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how to track sales leads

How to Track Sales Leads & Maximize Your ROI

12 min read

Tracking your leads isn’t just good for your sales team—it’s also good for your entire business. Your sales pipeline will inform your quarterly numbers, revenue and book of business as a whole. Visibility in your sales data is crucial if you want to know why your company’s finances look the way they do.

Your leads are the lifeblood of your company’s growth. If you want sustainable year-over-year growth, you need to explore opportunities to earn more sales and close more deals. The only way to do that is to track your sales leads.

How to Track Website Leads

If you’re focused on growing your online presence, digital marketing and advertising will be a healthy source of leads. These leads will come through your website and into your sales pipeline once they’ve converted from a website visitor to lead. You’ll need an effective means of tracking these leads, and luckily, there are some versatile tools out there to do it.

Choose Your Lead Tracking System

Your lead tracking system will automate most of the hard work for you and your sales team. When it comes to tracking leads and their information, a customer relationship management system (CRM) will give you visibility into each lead. Every time a website visitor fills out a form, a CRM will capture that information for you.

Their name, company, contact information and any other relevant data can be put into the system. Notes, emails and calls associated with those contacts can help your sales team close deals with leads. So how do you choose the right CRM to track leads?

Gif of a CRM

HubSpot CRM

HubSpot’s CRM is robust enough to support your marketing department’s efforts to attract leads and your sales team’s work to close those deals.

You can track and analyze a treasure trove of information about your leads and customers while managing your marketing efforts from the same platform. HubSpot’s CRM includes features to support operations teams, too, with live chat and ticketing systems. If there’s an app you use that you want to connect to HubSpot, they support that too! Zapier can integrate with hundreds of apps and software to build out your toolkit.

The best part of HubSpot’s CRM is that it’s free. It’s flexible enough that it can grow with your business without costing you an arm and a leg or eating into your bottom line. 


Probably the biggest name in CRMs, Salesforce offers different solutions for both business types and roles. Much like HubSpot, Salesforce’s system will store contact information for leads. At the same time, the CRM can support marketing and operations teams with its other robust capabilities.

With any CRM, you should be able to automate most functions for your team to eliminate otherwise tedious duties or redundancies. With Salesforce, you can also monitor performance and manage orders for e-commerce.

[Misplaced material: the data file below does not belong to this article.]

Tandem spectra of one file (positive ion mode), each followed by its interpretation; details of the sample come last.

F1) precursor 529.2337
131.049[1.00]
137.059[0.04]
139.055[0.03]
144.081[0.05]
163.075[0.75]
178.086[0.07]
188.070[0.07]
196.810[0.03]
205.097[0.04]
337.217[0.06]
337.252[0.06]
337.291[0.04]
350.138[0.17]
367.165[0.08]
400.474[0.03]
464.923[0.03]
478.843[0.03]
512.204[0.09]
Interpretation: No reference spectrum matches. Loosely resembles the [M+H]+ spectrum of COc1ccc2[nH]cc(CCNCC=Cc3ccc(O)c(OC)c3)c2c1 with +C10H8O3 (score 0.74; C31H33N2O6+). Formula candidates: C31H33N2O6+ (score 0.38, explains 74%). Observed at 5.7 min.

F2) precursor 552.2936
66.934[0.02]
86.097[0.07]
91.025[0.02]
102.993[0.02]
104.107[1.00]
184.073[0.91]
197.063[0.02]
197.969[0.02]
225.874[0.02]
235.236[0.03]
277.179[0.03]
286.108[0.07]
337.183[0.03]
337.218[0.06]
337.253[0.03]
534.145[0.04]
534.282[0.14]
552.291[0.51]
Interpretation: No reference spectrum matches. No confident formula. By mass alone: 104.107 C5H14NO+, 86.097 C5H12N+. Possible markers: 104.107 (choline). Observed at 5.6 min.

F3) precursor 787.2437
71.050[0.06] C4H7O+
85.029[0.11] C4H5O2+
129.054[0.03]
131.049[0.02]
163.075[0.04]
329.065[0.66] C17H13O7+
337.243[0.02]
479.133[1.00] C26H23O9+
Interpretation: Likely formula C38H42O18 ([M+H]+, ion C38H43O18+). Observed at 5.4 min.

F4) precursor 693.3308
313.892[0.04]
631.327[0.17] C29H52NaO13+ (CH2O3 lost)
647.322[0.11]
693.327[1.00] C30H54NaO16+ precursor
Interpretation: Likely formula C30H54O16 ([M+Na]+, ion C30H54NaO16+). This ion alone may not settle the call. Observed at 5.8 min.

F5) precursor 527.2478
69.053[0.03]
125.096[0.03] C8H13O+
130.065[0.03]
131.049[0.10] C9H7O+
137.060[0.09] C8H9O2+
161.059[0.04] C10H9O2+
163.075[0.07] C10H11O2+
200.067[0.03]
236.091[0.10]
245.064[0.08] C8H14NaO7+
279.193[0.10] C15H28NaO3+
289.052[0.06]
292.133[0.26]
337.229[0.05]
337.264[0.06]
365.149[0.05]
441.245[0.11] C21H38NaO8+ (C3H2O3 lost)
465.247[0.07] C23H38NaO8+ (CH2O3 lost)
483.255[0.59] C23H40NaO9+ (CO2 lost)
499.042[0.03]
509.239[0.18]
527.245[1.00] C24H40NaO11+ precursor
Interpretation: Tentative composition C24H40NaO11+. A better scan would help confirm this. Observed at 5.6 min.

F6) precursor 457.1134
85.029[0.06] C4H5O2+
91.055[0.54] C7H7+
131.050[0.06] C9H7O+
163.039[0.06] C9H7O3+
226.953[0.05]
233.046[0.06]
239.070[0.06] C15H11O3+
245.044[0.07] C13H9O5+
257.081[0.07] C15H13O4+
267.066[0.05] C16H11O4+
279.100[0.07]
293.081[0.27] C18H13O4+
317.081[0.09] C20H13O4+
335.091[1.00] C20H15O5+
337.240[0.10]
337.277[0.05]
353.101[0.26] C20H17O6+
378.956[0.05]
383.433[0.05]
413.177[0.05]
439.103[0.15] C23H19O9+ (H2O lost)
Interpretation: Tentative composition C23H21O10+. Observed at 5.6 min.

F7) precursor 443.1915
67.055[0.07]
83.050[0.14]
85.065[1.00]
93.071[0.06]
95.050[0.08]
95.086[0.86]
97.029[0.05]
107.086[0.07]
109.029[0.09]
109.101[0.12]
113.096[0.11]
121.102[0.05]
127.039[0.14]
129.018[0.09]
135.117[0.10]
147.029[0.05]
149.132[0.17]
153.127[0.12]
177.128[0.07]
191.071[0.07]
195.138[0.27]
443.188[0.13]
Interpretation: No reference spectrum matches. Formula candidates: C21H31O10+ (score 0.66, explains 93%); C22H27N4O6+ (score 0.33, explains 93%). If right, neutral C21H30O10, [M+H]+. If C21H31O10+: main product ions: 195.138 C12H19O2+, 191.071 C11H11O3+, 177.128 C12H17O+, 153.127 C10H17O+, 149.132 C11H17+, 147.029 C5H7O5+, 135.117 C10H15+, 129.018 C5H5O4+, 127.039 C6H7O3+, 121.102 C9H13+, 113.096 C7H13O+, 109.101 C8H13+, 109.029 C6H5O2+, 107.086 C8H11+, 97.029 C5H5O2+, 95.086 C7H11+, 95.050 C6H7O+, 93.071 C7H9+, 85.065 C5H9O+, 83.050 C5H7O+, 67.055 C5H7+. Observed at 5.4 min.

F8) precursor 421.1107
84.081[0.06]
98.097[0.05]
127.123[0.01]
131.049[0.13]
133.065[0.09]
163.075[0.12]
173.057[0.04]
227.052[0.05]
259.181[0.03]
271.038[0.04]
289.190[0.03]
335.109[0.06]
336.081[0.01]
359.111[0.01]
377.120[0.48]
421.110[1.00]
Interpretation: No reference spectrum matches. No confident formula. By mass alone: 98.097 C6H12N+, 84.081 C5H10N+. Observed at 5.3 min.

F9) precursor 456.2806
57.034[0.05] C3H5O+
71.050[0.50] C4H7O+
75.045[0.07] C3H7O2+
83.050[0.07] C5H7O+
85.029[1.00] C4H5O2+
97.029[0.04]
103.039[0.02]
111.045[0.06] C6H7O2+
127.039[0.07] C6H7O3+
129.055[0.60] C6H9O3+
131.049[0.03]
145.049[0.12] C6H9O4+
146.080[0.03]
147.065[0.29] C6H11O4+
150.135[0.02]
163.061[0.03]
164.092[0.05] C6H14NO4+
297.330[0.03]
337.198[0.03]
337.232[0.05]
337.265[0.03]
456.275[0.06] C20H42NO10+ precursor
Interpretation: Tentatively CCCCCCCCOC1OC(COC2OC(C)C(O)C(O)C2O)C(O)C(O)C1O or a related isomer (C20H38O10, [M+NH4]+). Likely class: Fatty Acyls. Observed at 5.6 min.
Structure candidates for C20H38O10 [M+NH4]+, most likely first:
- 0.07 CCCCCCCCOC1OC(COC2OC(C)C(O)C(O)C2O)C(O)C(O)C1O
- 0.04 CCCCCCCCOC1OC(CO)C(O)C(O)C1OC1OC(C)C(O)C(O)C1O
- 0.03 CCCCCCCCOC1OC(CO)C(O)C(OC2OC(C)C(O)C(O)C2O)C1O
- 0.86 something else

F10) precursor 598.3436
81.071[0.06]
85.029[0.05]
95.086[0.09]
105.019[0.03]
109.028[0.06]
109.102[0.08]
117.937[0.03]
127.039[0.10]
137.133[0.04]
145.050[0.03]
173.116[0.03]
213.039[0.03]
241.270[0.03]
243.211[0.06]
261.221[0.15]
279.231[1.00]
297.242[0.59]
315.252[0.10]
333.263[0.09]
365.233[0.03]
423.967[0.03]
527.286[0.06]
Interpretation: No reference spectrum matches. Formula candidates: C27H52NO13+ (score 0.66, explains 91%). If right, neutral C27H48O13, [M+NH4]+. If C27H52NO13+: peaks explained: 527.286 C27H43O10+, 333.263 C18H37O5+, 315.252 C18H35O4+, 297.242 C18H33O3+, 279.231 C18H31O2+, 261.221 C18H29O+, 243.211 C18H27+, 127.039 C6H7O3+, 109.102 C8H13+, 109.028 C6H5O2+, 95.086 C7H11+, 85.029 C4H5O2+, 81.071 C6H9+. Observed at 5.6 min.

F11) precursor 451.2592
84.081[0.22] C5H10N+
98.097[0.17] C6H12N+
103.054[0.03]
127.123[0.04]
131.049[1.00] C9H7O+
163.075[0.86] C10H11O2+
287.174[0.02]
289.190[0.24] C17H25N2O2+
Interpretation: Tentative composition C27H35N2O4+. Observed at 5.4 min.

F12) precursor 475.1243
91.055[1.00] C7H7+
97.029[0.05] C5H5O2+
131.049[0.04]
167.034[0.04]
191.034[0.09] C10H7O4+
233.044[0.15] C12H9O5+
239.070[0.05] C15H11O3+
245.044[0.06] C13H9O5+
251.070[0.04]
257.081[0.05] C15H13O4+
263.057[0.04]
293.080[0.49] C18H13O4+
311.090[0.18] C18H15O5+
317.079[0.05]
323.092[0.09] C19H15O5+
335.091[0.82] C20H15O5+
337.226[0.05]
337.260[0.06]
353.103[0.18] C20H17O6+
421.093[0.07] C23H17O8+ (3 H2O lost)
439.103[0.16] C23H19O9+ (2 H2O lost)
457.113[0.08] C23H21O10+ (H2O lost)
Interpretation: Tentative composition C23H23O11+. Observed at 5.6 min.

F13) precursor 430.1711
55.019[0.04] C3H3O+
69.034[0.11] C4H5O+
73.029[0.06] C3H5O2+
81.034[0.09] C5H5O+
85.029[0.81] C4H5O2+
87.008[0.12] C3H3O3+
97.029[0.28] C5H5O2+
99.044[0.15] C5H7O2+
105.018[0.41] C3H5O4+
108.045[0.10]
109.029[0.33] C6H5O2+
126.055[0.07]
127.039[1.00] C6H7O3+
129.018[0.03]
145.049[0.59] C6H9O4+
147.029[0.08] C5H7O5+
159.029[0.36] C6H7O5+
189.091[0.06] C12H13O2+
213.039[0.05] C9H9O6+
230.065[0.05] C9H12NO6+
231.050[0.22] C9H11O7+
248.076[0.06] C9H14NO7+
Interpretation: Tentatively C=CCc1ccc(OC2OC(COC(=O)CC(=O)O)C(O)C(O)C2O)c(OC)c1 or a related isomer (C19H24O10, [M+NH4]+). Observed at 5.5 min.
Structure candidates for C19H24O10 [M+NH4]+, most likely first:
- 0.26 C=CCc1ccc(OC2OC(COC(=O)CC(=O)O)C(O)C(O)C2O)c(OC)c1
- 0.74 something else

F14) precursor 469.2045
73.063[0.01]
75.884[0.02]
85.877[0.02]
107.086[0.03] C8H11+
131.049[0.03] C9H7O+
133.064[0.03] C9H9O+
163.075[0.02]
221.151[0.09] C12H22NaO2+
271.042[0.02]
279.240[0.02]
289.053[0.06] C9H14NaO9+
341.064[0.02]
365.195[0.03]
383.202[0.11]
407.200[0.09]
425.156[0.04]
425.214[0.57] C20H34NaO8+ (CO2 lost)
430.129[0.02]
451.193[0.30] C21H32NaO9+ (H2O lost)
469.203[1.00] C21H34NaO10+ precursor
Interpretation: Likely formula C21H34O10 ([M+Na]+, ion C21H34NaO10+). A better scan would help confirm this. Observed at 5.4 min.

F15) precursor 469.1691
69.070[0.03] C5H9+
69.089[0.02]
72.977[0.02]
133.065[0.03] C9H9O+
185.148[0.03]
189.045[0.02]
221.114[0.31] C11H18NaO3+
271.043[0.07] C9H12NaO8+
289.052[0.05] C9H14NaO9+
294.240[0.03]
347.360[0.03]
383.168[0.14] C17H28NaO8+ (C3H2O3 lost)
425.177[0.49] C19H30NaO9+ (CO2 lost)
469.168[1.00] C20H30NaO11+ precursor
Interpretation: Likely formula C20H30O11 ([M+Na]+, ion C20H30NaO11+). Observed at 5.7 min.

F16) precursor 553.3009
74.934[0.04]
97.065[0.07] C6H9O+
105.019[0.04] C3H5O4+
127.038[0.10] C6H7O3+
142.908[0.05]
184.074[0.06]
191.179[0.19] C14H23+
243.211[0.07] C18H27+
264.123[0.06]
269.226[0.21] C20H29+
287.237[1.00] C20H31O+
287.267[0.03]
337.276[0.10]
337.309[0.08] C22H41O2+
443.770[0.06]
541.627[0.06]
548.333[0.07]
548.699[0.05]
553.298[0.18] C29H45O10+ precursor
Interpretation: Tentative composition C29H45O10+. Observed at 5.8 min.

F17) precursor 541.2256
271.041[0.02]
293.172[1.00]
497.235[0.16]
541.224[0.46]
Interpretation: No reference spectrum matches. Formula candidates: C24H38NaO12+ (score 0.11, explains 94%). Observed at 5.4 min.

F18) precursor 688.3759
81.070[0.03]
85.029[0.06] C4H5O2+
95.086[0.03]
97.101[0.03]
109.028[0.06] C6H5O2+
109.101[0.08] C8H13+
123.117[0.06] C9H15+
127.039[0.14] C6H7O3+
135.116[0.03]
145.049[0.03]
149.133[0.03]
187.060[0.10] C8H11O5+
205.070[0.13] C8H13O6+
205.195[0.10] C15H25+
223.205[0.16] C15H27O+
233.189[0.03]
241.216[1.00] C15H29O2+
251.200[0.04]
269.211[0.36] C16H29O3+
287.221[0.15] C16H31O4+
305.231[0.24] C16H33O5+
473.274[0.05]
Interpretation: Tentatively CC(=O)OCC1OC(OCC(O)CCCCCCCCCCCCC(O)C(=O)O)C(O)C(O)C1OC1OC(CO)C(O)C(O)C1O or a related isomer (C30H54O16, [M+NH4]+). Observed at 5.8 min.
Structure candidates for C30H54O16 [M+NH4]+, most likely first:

The biggest hurdle or drawback to Salesforce is its cost. The full CRM requires an annual contract and starts at $75/month. In order to deploy automation and take advantage of Salesforce’s more robust capabilities, the system costs $150/per user per month. These costs add up quickly, so it’s a better fit for an enterprise company’s sales team.


Mailchimp, besides being a robust marketing automation platform, also doubles as a CRM. The Mailchimp CRM allows you to segment and filter your leads and send automated messages to them, lightening the load for your sales team. Tags act as labels within the system, so your team can track certain details about a lead, even when you upload a list in bulk.

Mailchimp has a lower barrier of entry for small business owners, starting out as a free piece of software if you just need email marketing and a CRM system. More built-out tiers feature multivariate testing capabilities and advanced segmentation. Your needs will inform what kind of CRM you use, but large sales teams would benefit from a wide suite of tools.

Build Your Sales Funnel

Once you’ve chosen your CRM, you need to build your sales funnel. A sales funnel is a visual representation of the journey someone makes from the first time they come into contact with your brand all the way to becoming a customer.

The goal of this funnel is to convert visitors into loyal customers. When someone first comes in contact with your brand, like visiting your website, they’re at the top of your funnel. That makes them a “top of funnel” or “TOFU” lead. This is when your potential lead is just becoming aware of your brand. 

When a lead is in the process of deliberating and considering the benefits and drawbacks of your company’s offerings, they’re in the middle of your funnel, making them a “MOFU” lead. This is typically the part of the sales cycle when your team is actively engaging with your lead, providing them with informative content and talking them through the sales process to convert them and close the deal.